It’s been another rewarding month on the Sunderland Shipbuilding Archives Project. I’ve been working on the records of William Doxford & Sons Ltd and have now largely completed the cataloguing of the firm’s operational and publicity records. These include some fantastic images of the Doxfords shipyard, engine works and the vessels and machinery they built. I hope to include some of these in future blogs but as a taster here’s an image of torpedo boat destroyers being built for the Admiralty during the First World War.
Meanwhile, Colin has been very busy as usual. He’s featured in a short video about CAM ships built in Sunderland during the Second World War, which can be seen online at http://www.youtube.com/watch?v=K3QlsQa-9YM.
He’s also finished work on the Sunderland ships plans we hold and catalogued the ships photographs of the firm, John Crown & Sons Ltd. This is one of the smaller shipyards covered by this project. While Crown wasn’t as prolific or famous as some of its local rivals such as William Doxford & Sons and Sir James Laing & Sons it did nevertheless build a number of interesting vessels.
The Crown records include a particularly nice series of photographs of the vessels built by the yard. These date from 1948, a couple of years after the shipyard was taken over by the neighbouring shipyard of Joseph L. Thompson and Sons.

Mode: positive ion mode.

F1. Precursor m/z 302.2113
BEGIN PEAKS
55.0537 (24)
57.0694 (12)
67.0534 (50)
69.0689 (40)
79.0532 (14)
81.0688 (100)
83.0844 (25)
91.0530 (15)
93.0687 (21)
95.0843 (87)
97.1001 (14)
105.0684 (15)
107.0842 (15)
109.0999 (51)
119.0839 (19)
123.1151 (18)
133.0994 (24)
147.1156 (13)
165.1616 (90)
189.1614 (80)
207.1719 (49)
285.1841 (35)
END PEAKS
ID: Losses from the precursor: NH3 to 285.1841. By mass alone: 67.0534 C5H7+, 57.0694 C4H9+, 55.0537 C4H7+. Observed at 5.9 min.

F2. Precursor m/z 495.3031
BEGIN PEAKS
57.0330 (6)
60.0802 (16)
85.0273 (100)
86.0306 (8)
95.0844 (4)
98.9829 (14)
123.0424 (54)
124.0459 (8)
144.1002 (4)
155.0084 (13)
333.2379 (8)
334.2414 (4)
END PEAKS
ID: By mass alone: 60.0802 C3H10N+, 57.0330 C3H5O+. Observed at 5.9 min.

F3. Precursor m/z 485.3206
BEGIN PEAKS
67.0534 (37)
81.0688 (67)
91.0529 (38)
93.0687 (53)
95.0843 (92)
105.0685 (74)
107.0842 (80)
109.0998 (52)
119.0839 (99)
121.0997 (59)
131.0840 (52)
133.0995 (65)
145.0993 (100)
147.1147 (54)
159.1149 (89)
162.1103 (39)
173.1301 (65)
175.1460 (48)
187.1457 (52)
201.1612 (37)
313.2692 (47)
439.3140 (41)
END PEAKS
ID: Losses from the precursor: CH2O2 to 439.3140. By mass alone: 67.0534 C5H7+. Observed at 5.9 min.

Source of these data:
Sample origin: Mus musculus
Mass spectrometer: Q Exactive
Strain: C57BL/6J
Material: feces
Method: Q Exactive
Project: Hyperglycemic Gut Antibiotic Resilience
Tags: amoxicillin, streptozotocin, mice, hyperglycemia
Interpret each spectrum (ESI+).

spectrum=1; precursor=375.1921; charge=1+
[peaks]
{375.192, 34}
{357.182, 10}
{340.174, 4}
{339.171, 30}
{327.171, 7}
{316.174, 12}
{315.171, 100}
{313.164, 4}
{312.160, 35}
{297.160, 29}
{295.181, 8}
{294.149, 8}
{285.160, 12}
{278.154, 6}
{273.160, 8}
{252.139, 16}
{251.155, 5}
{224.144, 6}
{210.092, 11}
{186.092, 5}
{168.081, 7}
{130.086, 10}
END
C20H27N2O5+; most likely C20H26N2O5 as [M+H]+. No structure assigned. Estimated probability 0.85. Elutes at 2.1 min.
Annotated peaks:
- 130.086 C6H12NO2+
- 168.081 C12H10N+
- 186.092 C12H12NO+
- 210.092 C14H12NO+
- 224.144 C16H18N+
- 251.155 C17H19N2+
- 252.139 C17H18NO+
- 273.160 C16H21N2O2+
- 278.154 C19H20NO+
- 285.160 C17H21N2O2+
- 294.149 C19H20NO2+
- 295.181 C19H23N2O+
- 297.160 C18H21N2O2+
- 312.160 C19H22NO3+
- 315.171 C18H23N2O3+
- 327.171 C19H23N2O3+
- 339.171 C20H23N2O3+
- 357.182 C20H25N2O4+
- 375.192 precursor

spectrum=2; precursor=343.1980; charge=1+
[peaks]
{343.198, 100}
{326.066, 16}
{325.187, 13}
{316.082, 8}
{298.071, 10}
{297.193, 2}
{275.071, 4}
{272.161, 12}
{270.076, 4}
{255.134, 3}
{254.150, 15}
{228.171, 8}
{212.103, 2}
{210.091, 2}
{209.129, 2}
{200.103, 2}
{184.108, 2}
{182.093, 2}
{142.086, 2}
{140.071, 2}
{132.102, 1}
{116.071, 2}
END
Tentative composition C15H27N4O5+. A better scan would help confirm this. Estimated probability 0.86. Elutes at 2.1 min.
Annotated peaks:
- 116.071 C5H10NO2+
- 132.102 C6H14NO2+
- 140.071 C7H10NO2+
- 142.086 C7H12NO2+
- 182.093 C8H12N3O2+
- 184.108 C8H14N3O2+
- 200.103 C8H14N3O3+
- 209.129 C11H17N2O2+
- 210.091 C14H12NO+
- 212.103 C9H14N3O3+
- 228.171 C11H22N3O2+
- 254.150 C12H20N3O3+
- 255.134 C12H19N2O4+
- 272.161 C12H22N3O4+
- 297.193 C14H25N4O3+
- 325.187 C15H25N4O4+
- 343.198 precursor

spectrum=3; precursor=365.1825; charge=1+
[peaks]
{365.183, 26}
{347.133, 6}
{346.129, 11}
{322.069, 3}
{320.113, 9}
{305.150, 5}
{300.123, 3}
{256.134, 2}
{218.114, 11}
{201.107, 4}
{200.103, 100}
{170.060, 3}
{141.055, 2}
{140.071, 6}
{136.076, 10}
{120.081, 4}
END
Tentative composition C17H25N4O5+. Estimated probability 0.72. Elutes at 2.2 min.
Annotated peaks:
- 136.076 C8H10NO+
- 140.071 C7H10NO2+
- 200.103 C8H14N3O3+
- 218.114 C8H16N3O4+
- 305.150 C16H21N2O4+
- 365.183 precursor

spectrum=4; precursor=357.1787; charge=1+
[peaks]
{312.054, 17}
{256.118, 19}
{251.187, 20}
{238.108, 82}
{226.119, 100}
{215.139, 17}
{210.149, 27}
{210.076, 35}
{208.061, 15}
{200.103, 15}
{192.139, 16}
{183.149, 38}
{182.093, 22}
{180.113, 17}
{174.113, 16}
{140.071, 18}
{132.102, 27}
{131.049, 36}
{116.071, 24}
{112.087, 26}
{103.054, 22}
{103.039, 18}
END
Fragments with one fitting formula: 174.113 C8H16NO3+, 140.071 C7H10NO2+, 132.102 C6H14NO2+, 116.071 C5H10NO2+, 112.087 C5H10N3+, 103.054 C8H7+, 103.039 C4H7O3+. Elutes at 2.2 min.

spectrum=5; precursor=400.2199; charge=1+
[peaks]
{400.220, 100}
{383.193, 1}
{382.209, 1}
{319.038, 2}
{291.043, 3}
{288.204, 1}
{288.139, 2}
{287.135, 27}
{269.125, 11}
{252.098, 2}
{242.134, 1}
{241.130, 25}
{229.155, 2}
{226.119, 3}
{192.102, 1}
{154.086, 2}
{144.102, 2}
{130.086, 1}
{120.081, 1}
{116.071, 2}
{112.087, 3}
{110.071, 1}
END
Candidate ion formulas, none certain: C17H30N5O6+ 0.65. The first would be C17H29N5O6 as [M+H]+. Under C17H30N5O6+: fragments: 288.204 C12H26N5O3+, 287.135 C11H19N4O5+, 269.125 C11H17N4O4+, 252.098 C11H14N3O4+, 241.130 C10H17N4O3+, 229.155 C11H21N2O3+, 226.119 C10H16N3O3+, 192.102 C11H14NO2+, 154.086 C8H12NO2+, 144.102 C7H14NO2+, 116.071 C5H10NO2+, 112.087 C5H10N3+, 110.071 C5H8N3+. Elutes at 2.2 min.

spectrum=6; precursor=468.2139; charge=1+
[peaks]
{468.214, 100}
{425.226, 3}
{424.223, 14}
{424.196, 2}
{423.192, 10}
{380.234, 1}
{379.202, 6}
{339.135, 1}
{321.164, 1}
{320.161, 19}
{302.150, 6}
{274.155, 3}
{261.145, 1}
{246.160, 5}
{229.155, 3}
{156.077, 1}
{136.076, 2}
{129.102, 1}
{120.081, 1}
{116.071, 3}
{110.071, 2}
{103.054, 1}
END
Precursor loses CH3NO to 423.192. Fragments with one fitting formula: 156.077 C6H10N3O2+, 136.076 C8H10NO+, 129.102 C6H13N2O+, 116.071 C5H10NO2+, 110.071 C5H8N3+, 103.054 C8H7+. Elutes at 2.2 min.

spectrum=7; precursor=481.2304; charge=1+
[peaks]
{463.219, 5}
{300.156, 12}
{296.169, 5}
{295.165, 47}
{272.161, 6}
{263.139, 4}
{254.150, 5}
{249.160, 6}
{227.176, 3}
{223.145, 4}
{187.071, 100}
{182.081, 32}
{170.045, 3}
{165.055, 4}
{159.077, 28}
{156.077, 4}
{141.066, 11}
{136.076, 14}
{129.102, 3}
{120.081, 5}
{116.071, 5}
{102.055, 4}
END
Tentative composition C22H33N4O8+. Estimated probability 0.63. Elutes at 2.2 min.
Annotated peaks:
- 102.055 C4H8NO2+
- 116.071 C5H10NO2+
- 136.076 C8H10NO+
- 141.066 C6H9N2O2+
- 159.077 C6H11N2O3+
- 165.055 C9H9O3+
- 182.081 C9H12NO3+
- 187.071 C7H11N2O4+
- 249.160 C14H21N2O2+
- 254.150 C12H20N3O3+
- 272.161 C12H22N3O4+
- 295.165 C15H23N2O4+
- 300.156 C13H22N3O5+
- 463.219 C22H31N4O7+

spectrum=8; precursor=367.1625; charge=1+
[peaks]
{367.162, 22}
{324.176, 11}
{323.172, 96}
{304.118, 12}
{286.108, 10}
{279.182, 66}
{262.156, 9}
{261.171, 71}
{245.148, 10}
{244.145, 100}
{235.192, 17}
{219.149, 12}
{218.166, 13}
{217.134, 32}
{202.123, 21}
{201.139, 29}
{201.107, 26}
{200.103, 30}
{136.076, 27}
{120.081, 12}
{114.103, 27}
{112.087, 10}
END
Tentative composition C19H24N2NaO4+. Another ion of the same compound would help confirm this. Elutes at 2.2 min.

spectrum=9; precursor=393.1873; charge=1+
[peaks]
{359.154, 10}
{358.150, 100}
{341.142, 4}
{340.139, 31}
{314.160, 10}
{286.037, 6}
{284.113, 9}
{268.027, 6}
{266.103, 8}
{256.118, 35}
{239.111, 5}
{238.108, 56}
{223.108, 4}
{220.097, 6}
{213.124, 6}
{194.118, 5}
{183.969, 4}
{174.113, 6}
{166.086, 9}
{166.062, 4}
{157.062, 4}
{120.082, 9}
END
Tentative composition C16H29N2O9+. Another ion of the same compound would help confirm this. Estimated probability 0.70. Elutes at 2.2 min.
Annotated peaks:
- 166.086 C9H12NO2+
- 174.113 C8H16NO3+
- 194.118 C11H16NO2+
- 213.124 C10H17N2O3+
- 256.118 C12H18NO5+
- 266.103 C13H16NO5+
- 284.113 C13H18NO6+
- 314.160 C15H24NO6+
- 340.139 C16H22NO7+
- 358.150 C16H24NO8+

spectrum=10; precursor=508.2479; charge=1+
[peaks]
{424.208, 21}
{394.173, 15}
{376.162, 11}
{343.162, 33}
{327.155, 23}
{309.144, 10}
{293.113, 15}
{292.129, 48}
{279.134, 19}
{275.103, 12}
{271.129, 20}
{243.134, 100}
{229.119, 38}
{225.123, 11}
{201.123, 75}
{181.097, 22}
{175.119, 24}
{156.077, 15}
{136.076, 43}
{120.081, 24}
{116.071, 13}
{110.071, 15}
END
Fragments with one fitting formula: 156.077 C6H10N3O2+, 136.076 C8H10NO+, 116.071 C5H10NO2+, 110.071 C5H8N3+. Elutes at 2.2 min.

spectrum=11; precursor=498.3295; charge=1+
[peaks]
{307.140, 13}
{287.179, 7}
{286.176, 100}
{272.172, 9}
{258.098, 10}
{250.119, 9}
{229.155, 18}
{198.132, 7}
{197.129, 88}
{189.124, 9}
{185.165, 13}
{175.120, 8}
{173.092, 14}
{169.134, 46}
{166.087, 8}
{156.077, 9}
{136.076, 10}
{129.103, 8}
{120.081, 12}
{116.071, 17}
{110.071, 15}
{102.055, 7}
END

One of the more interesting images is this photograph taken in 1954 showing wooden chocks being knocked away from the keel of the vessel ‘Andwi’ just prior to launch.
This was a vital part of the launch process but one that’s rarely documented so clearly.
Other fascinating finds include photographs of two hopper barges ‘Wear Hopper 3’ and ‘Wear Hopper 4’ built by John Crown & Sons Ltd in 1959. Unusually, these were launched together as ‘conjoined twins’.
The highlight of the Crown photographs, though, is a set of over 70 images of the ‘Rondefjell’. This vessel is very unusual in that it was launched by the shipyard in two halves in April and October 1951.
After launch the two halves were towed to the Middle Docks at South Shields where they were joined together in late October 1951.
This method of construction led to the ‘Rondefjell’ being known locally as the ‘Half Crown Ship’. By building in two halves Crown’s were able to build larger vessels than would otherwise have been possible at their shipyard. At the time of construction the vessel was the longest ever built on the River Wear.
The ‘Rondefjell’ is an excellent example of what can be achieved when Tyne and Wear work together, as they do through our Archives and Museums Service.
I’d like to finish this month’s blog by paying tribute to Colin for the massive contribution he has made to this project. He left Tyne & Wear Archives & Museums at the end of last week and will be sorely missed by his colleagues. His expertise has been absolutely invaluable and his unique sense of humour has brightened many recent rainy days. I hope that our work cataloguing Sunderland’s shipbuilding archives will serve as a lasting testament to his knowledge and dedication.